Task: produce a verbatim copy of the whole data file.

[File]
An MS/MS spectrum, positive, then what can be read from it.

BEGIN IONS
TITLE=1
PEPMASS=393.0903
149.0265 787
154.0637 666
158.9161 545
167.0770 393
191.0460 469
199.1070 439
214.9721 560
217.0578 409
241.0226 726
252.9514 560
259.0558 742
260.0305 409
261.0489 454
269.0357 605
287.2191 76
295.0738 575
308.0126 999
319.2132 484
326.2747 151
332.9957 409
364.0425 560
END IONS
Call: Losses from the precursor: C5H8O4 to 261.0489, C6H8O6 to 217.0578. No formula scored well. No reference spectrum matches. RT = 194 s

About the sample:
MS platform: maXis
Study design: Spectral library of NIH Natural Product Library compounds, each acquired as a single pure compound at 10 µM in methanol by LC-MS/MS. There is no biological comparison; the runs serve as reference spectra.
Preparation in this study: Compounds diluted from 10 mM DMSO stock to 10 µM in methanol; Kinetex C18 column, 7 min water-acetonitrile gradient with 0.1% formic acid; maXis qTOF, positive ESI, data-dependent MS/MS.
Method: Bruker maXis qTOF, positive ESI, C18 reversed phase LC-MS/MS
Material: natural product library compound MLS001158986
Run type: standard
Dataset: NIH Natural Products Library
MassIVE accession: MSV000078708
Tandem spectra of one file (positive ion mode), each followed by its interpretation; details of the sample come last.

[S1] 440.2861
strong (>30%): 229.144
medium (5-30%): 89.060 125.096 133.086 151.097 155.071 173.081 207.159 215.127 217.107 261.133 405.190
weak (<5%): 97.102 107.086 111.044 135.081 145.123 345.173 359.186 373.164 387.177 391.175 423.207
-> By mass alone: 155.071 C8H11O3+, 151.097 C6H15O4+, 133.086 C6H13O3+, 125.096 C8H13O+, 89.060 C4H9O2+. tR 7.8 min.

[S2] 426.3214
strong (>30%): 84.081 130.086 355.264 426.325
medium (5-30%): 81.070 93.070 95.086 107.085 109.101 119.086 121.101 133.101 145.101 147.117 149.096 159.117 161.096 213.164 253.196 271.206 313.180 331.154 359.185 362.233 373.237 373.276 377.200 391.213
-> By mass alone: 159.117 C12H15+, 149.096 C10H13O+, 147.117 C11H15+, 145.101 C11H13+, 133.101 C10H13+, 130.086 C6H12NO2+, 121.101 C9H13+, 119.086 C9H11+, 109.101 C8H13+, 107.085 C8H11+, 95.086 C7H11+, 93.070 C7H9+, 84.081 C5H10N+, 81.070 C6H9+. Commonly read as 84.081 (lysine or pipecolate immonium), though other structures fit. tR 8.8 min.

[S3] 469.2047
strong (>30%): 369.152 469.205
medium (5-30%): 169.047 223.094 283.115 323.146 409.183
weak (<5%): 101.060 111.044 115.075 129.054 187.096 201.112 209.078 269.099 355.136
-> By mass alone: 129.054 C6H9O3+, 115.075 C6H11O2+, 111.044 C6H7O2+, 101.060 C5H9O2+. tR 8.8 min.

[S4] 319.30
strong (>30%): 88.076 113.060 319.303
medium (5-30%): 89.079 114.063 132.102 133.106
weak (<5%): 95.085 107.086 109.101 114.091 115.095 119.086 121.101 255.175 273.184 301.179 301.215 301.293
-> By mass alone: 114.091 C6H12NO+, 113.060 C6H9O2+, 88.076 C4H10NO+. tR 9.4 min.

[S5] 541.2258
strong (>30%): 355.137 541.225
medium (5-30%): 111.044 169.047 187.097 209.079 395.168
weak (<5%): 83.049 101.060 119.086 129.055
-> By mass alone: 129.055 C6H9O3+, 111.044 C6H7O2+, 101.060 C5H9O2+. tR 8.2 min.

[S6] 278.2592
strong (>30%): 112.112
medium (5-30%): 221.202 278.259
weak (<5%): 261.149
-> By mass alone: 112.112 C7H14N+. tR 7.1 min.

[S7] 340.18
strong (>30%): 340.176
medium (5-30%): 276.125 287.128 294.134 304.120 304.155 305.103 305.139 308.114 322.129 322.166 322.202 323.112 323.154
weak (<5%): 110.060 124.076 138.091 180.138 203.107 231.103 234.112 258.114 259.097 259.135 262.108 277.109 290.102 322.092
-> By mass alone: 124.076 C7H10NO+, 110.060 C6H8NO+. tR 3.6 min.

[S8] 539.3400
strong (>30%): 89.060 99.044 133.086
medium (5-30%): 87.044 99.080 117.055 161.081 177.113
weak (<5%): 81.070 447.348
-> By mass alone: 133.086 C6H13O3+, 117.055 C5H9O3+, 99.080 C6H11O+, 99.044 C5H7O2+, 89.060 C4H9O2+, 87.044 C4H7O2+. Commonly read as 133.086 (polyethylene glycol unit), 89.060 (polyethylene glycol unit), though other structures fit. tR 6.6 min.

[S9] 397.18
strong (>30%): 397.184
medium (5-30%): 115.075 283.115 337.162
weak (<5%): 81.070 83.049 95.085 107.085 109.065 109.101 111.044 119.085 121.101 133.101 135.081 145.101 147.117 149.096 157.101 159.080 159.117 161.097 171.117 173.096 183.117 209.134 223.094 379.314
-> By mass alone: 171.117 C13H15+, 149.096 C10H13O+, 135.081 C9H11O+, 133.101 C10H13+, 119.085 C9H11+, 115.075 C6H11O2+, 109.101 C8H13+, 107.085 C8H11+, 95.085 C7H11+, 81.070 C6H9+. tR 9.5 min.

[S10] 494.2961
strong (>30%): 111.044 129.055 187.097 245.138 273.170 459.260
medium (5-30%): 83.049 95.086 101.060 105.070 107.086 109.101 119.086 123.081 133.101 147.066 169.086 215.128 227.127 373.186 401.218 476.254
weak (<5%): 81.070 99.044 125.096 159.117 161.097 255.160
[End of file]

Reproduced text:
An MS/MS spectrum, positive, then what can be read from it.

BEGIN IONS
TITLE=1
PEPMASS=393.0903
149.0265 787
154.0637 666
158.9161 545
167.0770 393
191.0460 469
199.1070 439
214.9721 560
217.0578 409
241.0226 726
252.9514 560
259.0558 742
260.0305 409
261.0489 454
269.0357 605
287.2191 76
295.0738 575
308.0126 999
319.2132 484
326.2747 151
332.9957 409
364.0425 560
END IONS
Call: Losses from the precursor: C5H8O4 to 261.0489, C6H8O6 to 217.0578. No formula scored well. No reference spectrum matches. RT = 194 s

About the sample:
MS platform: maXis
Study design: Spectral library of NIH Natural Product Library compounds, each acquired as a single pure compound at 10 µM in methanol by LC-MS/MS. There is no biological comparison; the runs serve as reference spectra.
Preparation in this study: Compounds diluted from 10 mM DMSO stock to 10 µM in methanol; Kinetex C18 column, 7 min water-acetonitrile gradient with 0.1% formic acid; maXis qTOF, positive ESI, data-dependent MS/MS.
Method: Bruker maXis qTOF, positive ESI, C18 reversed phase LC-MS/MS
Material: natural product library compound MLS001158986
Run type: standard
Dataset: NIH Natural Products Library
MassIVE accession: MSV000078708
Tandem spectra of one file (positive ion mode), each followed by its interpretation; details of the sample come last.

[S1] 440.2861
strong (>30%): 229.144
medium (5-30%): 89.060 125.096 133.086 151.097 155.071 173.081 207.159 215.127 217.107 261.133 405.190
weak (<5%): 97.102 107.086 111.044 135.081 145.123 345.173 359.186 373.164 387.177 391.175 423.207
-> By mass alone: 155.071 C8H11O3+, 151.097 C6H15O4+, 133.086 C6H13O3+, 125.096 C8H13O+, 89.060 C4H9O2+. tR 7.8 min.

[S2] 426.3214
strong (>30%): 84.081 130.086 355.264 426.325
medium (5-30%): 81.070 93.070 95.086 107.085 109.101 119.086 121.101 133.101 145.101 147.117 149.096 159.117 161.096 213.164 253.196 271.206 313.180 331.154 359.185 362.233 373.237 373.276 377.200 391.213
-> By mass alone: 159.117 C12H15+, 149.096 C10H13O+, 147.117 C11H15+, 145.101 C11H13+, 133.101 C10H13+, 130.086 C6H12NO2+, 121.101 C9H13+, 119.086 C9H11+, 109.101 C8H13+, 107.085 C8H11+, 95.086 C7H11+, 93.070 C7H9+, 84.081 C5H10N+, 81.070 C6H9+. Commonly read as 84.081 (lysine or pipecolate immonium), though other structures fit. tR 8.8 min.

[S3] 469.2047
strong (>30%): 369.152 469.205
medium (5-30%): 169.047 223.094 283.115 323.146 409.183
weak (<5%): 101.060 111.044 115.075 129.054 187.096 201.112 209.078 269.099 355.136
-> By mass alone: 129.054 C6H9O3+, 115.075 C6H11O2+, 111.044 C6H7O2+, 101.060 C5H9O2+. tR 8.8 min.

[S4] 319.30
strong (>30%): 88.076 113.060 319.303
medium (5-30%): 89.079 114.063 132.102 133.106
weak (<5%): 95.085 107.086 109.101 114.091 115.095 119.086 121.101 255.175 273.184 301.179 301.215 301.293
-> By mass alone: 114.091 C6H12NO+, 113.060 C6H9O2+, 88.076 C4H10NO+. tR 9.4 min.

[S5] 541.2258
strong (>30%): 355.137 541.225
medium (5-30%): 111.044 169.047 187.097 209.079 395.168
weak (<5%): 83.049 101.060 119.086 129.055
-> By mass alone: 129.055 C6H9O3+, 111.044 C6H7O2+, 101.060 C5H9O2+. tR 8.2 min.

[S6] 278.2592
strong (>30%): 112.112
medium (5-30%): 221.202 278.259
weak (<5%): 261.149
-> By mass alone: 112.112 C7H14N+. tR 7.1 min.

[S7] 340.18
strong (>30%): 340.176
medium (5-30%): 276.125 287.128 294.134 304.120 304.155 305.103 305.139 308.114 322.129 322.166 322.202 323.112 323.154
weak (<5%): 110.060 124.076 138.091 180.138 203.107 231.103 234.112 258.114 259.097 259.135 262.108 277.109 290.102 322.092
-> By mass alone: 124.076 C7H10NO+, 110.060 C6H8NO+. tR 3.6 min.

[S8] 539.3400
strong (>30%): 89.060 99.044 133.086
medium (5-30%): 87.044 99.080 117.055 161.081 177.113
weak (<5%): 81.070 447.348
-> By mass alone: 133.086 C6H13O3+, 117.055 C5H9O3+, 99.080 C6H11O+, 99.044 C5H7O2+, 89.060 C4H9O2+, 87.044 C4H7O2+. Commonly read as 133.086 (polyethylene glycol unit), 89.060 (polyethylene glycol unit), though other structures fit. tR 6.6 min.

[S9] 397.18
strong (>30%): 397.184
medium (5-30%): 115.075 283.115 337.162
weak (<5%): 81.070 83.049 95.085 107.085 109.065 109.101 111.044 119.085 121.101 133.101 135.081 145.101 147.117 149.096 157.101 159.080 159.117 161.097 171.117 173.096 183.117 209.134 223.094 379.314
-> By mass alone: 171.117 C13H15+, 149.096 C10H13O+, 135.081 C9H11O+, 133.101 C10H13+, 119.085 C9H11+, 115.075 C6H11O2+, 109.101 C8H13+, 107.085 C8H11+, 95.085 C7H11+, 81.070 C6H9+. tR 9.5 min.

[S10] 494.2961
strong (>30%): 111.044 129.055 187.097 245.138 273.170 459.260
medium (5-30%): 83.049 95.086 101.060 105.070 107.086 109.101 119.086 123.081 133.101 147.066 169.086 215.128 227.127 373.186 401.218 476.254
weak (<5%): 81.070 99.044 125.096 159.117 161.097 255.160